v. 14. And it shall be, if thou have no delight in her, after the marriage had thus taken place, then thou shalt let her go whither she will, as a free woman, with the rights of an Israelitess; but thou shalt not sell her at all for money, such a procedure was not to be thought of, thou shalt not make merchandise of her, not attempt a violent treatment of her by selling her as a slave, because thou hast humbled her, in making use of the right of a husband. This was a humane, merciful provision, intended to protect the dignity of the woman and the sanctity of marriage.
Of the First-Born in Bigamy.
v. 15. If a man have two wives, in that unnatural relation of bigamy which the Lord permitted among the Jews, one beloved and another hated, as in the case of Jacob, Genesis 29, 30, who was indifferent to the point of neglect toward Leah, and they have born him children, both the beloved and the hated, and if the first-born son be hers that was hated,
v. 16. then it shall be, when he maketh his sons to in her it that which he hath, when he makes his will and divides his property, that he may not make the son of the beloved first-born before the son of the hated, which is indeed the first-born, his love for the one wife should not cause him to commit an injustice to the true first-born son;
v. 17. but he shall acknowledge the son of the hated for the first-born, by giving him a double portion of all that he hath, of all the property found with him, for thus the firstborn was distinguished among the children of Israel; for he is the beginning of his strength, as Reuben was that of Jacob, Genesis 49:3; the right of the first-born is his. The Lord wants no favoritism shown at any time, but demands that right and justice rule among His people.
Punishment of a Rebellious Child
v. 18. If a man have a stubborn and rebellious son, disputing the parental authority in disposition and deed, which will not obey the voice of his father or the voice of his mother, being incorrigibly disobedient and refractory, and that, when they have chastened him, have punished him according to the obligation resting upon them, will not hearken unto them,
v. 19. then shall his father-and his mother lay hold on him, and bring him out unto the elders of his city, to the magistrates who were charged with upholding authority and therefore also with backing up the parents in such a case, and unto the gate of his place, the open space inside the city gate, where all public affairs of this nature were decided;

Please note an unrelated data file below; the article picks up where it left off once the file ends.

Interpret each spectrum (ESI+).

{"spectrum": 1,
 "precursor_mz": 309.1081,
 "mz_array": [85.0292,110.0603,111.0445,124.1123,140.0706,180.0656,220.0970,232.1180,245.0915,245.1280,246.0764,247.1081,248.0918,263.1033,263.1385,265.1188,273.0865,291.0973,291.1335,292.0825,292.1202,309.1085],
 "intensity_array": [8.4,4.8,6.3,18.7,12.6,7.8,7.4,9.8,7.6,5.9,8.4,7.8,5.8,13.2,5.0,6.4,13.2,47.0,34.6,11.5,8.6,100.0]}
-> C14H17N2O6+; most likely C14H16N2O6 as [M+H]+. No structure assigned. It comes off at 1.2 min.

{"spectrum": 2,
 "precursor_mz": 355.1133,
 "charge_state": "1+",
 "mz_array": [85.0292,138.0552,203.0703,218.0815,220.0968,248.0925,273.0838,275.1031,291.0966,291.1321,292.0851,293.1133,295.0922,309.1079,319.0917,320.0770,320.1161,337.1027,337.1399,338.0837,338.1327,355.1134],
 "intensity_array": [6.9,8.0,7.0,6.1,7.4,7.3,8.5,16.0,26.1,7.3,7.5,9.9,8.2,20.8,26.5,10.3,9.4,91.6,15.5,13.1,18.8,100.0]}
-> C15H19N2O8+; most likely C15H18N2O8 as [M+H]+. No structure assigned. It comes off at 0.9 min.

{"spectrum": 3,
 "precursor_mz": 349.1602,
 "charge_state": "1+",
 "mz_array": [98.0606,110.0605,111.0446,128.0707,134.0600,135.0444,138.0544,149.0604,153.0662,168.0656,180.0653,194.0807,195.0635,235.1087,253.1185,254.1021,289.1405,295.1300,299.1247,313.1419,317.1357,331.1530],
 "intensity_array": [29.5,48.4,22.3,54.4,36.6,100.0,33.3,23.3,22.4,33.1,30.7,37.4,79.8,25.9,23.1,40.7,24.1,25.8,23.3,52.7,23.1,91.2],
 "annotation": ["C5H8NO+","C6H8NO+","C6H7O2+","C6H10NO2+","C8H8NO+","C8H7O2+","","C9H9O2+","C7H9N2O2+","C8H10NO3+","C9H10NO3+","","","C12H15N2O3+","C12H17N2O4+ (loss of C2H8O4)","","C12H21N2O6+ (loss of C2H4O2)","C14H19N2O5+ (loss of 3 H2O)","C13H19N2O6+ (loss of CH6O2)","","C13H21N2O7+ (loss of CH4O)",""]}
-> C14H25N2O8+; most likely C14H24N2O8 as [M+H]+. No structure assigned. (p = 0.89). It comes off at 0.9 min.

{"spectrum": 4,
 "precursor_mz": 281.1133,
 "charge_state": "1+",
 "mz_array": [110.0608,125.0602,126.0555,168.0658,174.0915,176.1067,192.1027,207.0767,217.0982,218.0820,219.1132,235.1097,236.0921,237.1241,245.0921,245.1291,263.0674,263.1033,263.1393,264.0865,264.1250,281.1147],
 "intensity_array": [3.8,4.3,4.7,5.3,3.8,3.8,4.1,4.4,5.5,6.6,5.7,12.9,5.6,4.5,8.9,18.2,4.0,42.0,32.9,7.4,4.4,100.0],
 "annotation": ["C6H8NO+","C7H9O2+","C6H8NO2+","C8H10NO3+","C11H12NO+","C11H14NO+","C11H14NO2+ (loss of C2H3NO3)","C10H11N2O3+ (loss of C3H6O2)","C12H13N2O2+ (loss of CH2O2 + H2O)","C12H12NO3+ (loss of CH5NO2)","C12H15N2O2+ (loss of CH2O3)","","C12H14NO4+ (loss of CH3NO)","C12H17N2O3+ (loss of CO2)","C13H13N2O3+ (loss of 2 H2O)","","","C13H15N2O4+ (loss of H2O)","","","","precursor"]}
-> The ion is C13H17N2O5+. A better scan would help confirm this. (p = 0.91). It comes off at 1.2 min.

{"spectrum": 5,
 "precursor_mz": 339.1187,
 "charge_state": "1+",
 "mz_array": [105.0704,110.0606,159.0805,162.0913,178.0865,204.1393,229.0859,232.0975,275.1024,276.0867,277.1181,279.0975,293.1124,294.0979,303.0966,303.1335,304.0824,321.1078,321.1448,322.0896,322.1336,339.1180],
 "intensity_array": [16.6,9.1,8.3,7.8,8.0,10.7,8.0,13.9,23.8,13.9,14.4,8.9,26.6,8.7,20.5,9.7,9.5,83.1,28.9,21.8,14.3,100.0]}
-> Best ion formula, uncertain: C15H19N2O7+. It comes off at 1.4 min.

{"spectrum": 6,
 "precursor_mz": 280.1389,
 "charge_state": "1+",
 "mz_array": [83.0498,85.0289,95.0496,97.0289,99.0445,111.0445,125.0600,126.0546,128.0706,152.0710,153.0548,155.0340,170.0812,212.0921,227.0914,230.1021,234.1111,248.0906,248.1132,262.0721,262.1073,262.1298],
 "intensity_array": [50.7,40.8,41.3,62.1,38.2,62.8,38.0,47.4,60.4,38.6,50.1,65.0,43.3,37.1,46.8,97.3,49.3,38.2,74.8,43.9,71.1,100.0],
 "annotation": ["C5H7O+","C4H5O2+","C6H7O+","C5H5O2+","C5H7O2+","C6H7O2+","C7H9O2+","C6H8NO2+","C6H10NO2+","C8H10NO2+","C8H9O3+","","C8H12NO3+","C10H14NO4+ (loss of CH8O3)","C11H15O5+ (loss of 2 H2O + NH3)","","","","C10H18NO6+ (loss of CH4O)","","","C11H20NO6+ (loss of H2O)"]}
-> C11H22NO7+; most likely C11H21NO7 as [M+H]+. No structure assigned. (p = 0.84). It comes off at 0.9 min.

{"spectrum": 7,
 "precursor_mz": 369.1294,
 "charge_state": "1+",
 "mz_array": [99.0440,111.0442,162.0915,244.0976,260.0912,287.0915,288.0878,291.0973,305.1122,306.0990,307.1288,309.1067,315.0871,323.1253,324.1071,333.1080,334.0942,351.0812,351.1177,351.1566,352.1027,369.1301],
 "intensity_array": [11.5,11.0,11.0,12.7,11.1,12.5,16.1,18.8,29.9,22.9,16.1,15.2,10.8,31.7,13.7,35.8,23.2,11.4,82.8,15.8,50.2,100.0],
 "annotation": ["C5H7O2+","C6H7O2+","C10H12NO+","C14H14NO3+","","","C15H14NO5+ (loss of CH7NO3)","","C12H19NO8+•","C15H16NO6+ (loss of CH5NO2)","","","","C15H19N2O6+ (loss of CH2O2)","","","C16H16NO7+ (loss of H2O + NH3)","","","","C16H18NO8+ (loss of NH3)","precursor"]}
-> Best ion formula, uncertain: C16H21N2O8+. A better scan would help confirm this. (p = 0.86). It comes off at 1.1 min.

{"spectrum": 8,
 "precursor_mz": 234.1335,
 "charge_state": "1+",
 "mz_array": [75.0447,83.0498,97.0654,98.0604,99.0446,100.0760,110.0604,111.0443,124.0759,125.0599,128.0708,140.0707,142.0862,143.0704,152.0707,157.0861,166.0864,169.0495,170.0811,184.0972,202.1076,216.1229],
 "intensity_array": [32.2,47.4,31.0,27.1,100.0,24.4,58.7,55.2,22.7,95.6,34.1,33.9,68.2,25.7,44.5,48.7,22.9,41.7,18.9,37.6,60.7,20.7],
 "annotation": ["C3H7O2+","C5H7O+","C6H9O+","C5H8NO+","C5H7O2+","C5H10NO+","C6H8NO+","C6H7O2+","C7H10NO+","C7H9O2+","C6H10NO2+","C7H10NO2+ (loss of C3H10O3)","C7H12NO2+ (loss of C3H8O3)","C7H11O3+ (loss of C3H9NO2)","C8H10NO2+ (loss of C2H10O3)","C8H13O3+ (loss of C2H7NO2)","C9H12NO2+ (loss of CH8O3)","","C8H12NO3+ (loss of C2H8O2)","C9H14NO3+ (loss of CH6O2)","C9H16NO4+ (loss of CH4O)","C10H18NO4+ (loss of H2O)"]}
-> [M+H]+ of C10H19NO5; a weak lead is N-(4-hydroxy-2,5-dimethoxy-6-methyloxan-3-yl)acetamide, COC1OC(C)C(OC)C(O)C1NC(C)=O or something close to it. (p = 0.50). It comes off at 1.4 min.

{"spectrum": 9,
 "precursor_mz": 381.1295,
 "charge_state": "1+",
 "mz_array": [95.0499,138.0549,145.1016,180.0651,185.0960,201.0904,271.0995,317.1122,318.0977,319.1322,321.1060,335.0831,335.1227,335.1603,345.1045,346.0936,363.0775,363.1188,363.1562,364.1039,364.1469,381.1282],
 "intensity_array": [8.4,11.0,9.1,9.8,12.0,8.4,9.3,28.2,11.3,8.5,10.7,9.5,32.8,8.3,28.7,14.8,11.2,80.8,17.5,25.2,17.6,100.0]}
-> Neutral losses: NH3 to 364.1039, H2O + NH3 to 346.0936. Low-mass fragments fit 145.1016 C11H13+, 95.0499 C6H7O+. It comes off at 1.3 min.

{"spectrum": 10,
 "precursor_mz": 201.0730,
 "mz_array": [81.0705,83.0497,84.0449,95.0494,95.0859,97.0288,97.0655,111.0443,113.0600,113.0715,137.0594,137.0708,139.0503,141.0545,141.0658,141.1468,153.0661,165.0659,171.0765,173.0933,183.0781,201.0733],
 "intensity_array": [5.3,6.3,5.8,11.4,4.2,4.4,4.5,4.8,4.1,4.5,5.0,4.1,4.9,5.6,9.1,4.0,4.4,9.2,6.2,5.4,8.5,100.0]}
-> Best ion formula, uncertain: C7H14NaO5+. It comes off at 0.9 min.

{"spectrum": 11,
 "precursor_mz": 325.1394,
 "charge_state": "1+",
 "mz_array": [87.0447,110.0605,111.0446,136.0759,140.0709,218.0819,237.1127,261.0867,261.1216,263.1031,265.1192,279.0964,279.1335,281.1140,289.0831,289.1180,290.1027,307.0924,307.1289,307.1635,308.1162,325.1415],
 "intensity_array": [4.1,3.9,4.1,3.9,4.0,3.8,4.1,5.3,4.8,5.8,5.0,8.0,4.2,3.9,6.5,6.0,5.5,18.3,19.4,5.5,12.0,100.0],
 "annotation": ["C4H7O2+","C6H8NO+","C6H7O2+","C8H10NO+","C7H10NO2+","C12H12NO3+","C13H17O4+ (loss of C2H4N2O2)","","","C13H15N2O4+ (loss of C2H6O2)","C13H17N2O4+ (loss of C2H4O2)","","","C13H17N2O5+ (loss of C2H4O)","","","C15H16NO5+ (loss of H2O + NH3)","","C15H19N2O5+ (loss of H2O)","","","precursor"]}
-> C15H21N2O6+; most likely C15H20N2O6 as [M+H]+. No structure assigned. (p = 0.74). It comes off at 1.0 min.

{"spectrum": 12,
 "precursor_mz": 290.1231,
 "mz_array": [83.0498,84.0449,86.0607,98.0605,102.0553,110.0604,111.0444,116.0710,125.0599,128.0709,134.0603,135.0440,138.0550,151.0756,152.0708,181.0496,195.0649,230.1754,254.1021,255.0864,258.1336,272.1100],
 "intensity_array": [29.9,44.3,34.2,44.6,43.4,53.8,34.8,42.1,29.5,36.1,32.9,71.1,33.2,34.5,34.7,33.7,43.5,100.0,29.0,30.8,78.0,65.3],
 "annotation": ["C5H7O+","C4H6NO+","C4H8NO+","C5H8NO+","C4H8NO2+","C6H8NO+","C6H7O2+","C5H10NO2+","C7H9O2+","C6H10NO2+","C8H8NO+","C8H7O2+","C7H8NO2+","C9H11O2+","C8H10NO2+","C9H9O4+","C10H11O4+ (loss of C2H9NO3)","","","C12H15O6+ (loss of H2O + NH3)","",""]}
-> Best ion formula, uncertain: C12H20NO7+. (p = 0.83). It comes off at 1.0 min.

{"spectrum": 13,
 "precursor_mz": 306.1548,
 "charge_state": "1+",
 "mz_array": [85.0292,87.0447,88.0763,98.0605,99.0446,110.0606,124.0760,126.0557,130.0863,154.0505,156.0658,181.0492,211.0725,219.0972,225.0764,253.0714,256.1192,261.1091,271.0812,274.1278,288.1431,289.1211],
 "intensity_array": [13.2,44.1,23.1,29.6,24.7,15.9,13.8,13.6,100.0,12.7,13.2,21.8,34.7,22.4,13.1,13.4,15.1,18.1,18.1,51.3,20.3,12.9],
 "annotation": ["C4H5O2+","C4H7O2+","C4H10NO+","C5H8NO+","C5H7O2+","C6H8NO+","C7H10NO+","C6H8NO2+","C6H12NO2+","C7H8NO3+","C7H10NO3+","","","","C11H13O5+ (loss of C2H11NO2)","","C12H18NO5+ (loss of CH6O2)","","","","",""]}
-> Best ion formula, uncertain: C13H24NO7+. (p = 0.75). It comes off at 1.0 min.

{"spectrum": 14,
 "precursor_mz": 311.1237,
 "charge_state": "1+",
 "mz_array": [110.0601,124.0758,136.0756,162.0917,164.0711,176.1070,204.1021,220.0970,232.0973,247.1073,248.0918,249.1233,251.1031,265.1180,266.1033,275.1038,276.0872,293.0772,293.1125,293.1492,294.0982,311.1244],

v. 20. and they shall say unto the elders of his city, This our son is stubborn and rebellious, he will not obey our voice, calmly disregarding all commands; he is a glutton and a drunkard, a fact which explains his rebellious behavior.
v. 21. And all the men of his city, not the parents themselves, who had no power over life and death, shall stone him with stones that he die, the whole city agreeing that the case is clear beyond question; so shalt thou put evil away from among you; and all Israel shall hear and fear. Thus parental authority was upheld among the Israelites, but at the same time guarded. A good many modern parents, who have reached the opposite extreme, in permitting their children to tread all authority, both parental and civil, under foot, might learn from this passage the fact that God will not be mocked.
Concerning the Body of One Hanged
v. 22. And if a man have committed a sin worthy of death, one upon which the death penalty had been placed and also put into execution, and he be to be put to death, and thou hang him on a tree, literally, "on a wood," on some form of gallows,
v. 23. his body shall not remain all night upon the tree, but thou shalt in any wise bury him that day, before sunset, (for he that is hanged is accursed of God,) rejected as detestable and as defiling the land, that thy land be not defiled, morally, by the presence of this curse above the ground, which the offender had no longer been worthy to tread, which the Lord, thy God, giveth thee for an inheritance. This rule was carried out also in the case of Jesus, John 19:31, because, as St. Paul writes, He became a curse for our sakes, Galatians 3:13.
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Kretzmann, Paul E. Ph. D., D. D. "Commentary on Deuteronomy 21". "Kretzmann's Popular Commentary". https://www.studylight.org/
the Second Week of Advent